Using the blinds to your advantage
In cash games, stealing blinds should be an important part of your strategy. In this section we’ll talk more about how to steal blinds – and what to do if someone’s stealing them from you.
Things you’ll learn about include:
Cash games are all about action. Usually, it’s the most aggressive players who win the money, either by forcing people with marginal hands to fold, or hoping their aggressive image pays off when they do have a hand.
Because it’s about attitude rather than cards, there’s a lot of variance to deal with. This means you’ll need to factor in a bankroll of 30 buy-ins or more (or 50 buy-ins for six-handed games at $5/10).
In this type of game, it’s no good waiting for good hands to come along. Instead, you’ll see players raising and re-raising before the flop all the time, often with pretty dubious hands.
If you’re going to play a hand, raise three to four times the big blind (five times if someone’s already raised). Hopefully this will win you the blinds. If not, you’ve got the momentum you need to continuation bet, which should always be the next step in your plan.
Playing from the blinds
If you find yourself on the receiving end of this kind of tactic when you’re in the blinds, don’t take it personally. At this point, it’s purely about position. They’ve got it – they’re using it. You would do the same.
One thing you shouldn’t do is play back just because you’re annoyed. The chance of getting caught out is so high that you’ll want to tighten up your play and focus on damage limitation instead.
It’s possible to see off an aggressive blind-stealer, but only if you know what you’re doing, and who you’re up against.
- If they raise too regularly
Try re-raising them. Be prepared to go over the top with anything from A-J, A-10 or K-Q to medium pocket pairs (6-6 and above). You want to go big, for three reasons:
1. It puts them under real pressure (with any luck, they’ll fold)
2. It tells people you’ve got a strong hand
3. You take pot control from your opponent, putting you in prime position to continuation bet, no matter what the flop
It puts them under real pressure (with any luck, they’ll fold)
It tells people you’ve got a strong hand
You take pot control from your opponent, putting you in prime position to continuation bet, no matter what the flop
- If they don’t bet enough post-flop
In this case, drawing hands with potential are your best friends. Hands like 4-5, 6-5 and 7-6 suited are worth a call.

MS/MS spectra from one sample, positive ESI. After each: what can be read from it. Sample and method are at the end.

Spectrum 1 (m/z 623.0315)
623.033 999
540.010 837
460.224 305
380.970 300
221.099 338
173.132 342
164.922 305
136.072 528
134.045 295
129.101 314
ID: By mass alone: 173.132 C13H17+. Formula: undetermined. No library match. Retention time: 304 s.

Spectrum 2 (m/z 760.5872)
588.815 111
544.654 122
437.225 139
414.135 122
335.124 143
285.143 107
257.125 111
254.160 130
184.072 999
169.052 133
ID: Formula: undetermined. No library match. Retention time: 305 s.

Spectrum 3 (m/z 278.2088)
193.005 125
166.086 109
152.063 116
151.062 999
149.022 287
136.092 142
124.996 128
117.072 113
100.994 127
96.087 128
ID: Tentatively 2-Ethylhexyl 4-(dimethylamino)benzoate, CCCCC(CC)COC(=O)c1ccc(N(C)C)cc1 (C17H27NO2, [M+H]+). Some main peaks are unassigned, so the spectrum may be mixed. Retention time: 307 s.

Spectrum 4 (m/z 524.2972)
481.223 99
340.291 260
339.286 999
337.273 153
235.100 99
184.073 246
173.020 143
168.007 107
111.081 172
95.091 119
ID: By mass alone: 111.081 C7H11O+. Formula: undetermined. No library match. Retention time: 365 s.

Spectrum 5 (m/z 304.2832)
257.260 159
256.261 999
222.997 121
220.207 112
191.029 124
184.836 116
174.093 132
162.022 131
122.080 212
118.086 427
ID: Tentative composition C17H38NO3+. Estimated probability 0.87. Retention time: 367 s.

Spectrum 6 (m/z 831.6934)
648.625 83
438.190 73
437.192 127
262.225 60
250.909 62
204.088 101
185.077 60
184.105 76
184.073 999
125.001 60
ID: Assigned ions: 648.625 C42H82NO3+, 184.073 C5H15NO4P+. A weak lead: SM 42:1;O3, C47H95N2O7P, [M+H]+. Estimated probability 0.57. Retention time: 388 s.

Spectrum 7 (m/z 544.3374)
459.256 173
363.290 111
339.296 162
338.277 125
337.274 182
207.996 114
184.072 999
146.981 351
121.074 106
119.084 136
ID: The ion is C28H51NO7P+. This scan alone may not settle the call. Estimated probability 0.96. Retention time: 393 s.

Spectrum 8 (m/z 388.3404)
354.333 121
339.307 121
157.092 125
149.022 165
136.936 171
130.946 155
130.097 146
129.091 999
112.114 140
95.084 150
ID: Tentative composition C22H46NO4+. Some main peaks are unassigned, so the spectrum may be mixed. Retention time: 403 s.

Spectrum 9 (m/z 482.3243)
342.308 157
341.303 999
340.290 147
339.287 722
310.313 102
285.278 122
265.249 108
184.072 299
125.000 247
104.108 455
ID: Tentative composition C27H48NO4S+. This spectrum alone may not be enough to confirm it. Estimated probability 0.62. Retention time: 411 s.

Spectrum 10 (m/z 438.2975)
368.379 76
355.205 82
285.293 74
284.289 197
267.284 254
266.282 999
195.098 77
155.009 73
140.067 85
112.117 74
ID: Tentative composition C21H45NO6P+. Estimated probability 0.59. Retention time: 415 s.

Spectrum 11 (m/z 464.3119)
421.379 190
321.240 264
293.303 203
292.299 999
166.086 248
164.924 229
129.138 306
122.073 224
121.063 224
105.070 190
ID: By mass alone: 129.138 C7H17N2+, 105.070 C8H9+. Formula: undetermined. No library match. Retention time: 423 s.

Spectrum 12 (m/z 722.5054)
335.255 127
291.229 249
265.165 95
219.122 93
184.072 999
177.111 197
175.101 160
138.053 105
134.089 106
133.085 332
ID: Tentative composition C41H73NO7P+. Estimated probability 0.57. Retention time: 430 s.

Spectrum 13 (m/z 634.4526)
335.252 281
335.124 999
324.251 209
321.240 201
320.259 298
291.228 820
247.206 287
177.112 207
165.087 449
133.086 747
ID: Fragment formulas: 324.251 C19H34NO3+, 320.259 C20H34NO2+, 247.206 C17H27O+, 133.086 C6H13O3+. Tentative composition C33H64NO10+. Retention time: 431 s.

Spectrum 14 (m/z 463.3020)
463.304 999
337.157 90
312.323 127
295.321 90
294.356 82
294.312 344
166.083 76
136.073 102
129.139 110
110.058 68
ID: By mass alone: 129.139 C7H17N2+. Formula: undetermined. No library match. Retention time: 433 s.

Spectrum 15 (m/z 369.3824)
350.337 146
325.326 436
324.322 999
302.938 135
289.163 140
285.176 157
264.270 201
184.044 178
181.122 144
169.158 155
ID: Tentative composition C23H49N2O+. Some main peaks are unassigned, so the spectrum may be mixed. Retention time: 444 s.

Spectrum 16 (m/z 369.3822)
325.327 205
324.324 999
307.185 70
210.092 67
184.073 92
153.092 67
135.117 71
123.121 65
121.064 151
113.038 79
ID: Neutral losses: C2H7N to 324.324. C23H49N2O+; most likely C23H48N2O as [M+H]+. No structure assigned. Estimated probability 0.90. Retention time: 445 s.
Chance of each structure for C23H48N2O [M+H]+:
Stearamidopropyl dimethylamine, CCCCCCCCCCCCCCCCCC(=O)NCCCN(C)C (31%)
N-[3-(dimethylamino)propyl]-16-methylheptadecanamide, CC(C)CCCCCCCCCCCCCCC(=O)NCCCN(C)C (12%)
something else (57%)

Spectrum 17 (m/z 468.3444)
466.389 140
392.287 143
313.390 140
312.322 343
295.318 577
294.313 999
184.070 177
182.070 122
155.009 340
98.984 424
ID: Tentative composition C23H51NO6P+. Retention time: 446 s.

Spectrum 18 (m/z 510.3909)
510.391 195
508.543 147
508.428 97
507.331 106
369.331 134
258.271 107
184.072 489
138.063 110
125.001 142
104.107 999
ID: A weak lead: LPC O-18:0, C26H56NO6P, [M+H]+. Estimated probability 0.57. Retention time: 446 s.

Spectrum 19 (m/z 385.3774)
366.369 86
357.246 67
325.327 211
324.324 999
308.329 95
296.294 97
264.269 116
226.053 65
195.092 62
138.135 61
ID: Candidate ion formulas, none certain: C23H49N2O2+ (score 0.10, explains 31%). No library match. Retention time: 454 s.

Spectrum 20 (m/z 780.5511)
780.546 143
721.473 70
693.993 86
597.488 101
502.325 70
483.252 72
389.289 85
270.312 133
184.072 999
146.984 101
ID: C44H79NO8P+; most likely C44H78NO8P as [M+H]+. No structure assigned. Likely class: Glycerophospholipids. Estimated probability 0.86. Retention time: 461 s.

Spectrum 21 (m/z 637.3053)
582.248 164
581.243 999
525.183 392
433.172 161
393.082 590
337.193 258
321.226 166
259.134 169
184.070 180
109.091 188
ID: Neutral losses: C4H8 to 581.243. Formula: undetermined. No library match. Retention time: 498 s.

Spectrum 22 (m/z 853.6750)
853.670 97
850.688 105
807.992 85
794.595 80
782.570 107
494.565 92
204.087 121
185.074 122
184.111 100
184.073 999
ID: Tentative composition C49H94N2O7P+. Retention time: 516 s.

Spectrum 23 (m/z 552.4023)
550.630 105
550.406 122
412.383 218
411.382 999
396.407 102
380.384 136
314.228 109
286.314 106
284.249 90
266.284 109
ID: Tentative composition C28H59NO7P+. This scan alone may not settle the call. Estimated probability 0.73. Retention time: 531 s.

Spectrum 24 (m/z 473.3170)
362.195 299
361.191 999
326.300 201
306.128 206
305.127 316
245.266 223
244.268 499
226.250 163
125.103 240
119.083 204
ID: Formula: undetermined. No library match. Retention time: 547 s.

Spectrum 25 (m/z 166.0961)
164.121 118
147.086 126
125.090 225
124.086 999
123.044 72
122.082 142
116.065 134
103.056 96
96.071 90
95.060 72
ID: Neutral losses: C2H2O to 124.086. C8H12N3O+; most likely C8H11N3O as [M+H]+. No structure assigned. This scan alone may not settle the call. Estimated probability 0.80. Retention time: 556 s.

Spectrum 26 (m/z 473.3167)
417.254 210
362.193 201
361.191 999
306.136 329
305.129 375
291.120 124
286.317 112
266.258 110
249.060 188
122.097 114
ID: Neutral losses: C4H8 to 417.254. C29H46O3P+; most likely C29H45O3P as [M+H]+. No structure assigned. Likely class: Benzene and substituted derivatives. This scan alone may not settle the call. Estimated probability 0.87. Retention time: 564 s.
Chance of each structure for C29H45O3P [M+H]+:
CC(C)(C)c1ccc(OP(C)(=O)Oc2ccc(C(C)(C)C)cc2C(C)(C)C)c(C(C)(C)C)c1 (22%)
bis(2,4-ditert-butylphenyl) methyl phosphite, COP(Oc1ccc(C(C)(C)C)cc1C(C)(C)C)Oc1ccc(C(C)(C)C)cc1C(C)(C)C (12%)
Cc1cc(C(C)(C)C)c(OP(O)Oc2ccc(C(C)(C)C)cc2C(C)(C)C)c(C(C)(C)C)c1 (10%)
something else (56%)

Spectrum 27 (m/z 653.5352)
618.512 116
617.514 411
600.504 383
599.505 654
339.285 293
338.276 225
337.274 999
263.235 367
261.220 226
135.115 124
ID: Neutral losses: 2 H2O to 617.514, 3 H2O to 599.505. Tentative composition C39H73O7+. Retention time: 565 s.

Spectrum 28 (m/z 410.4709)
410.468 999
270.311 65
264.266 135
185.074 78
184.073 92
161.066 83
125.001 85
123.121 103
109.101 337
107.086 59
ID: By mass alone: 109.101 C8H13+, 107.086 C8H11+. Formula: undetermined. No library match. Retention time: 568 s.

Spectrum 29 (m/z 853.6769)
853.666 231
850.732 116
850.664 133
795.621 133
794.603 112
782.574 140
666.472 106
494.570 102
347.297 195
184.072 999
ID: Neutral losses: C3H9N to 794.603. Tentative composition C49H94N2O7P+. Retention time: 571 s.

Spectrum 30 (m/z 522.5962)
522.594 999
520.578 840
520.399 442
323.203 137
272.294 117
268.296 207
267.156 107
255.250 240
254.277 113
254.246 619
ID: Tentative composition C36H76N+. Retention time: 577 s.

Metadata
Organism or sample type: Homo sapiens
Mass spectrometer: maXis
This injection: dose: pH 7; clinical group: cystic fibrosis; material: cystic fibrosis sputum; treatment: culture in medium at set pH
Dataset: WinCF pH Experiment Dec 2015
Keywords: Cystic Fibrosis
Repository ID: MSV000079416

- If they’ve bought in short
Because the payoff is small, this is one of the few times where a pre-flop call out of position is better than a re-raise. If your hand’s disguised well, your implied odds should warrant a call.
- Other times to call
The other hands you would call with are small pocket pairs from 2-2 through to 6-6 (unless you want to find yourself continuation betting into a K-10-8 board with 3-3). In general you should be thinking no set, no bet out of position – and always check the implied odds. If your opponent has $80 and raises you to $8 pre-flop, only call with 3-3 if he’s the type of player to pay you off.
You might also want to apply the 'rule of 10' – and adjust the odds of flopping a set (7.5:1), to 10:1 – to cover set over set situations and the fact you’re out of position.
- Learn to fold
Ultimately, calling out of position in this type of game is never going to be ideal. Sometimes, it’s better just to hold onto your chips and fold.
After the flop
In higher limit games (even big, more anonymous ones) predictable play is the road to ruin. So post-flop strategy becomes a lot about mixing it up and creating the kind of table image that will pay off later.
For example, you’ll see people veering away from the standard continuation bet and floating (calling with a weak hand in position hoping to take the pot away later), bluff-raising or smooth-calling with any made hand.
To deal with this, you’ll need to mix in some check-raises and check-folds yourself to keep people off-guard. You should also float more against anyone who tends to fold under pressure on the turn.
If someone’s being particularly gung-ho, you should aim to bluff against them on the turn a decent percentage of the time (especially when the board changes or you pick up outs).
You should also place a few all-in bluffs on the river to balance out the times you value bet a big hand.
Here are some more plays that will help confuse your opponents:
- If the pot is $15 pre-flop, lead out for the full pot with any two cards (you’ll want a reasonably dry board - one high card and two cards are ideal). Why? It shows strength, it’s not a move you see often, and in terms of risk-versus-reward from the big blind, it’s a good one.
- Check-raise any flop with a single king, queen or jack. Since most hands miss most flops, they’ll need this face card in order to call.
If you can play aggressively on all streets with the right kind of frequency, you’ll do well. These games are about the players more than the cards, so you need to be able to read them – without letting them read you.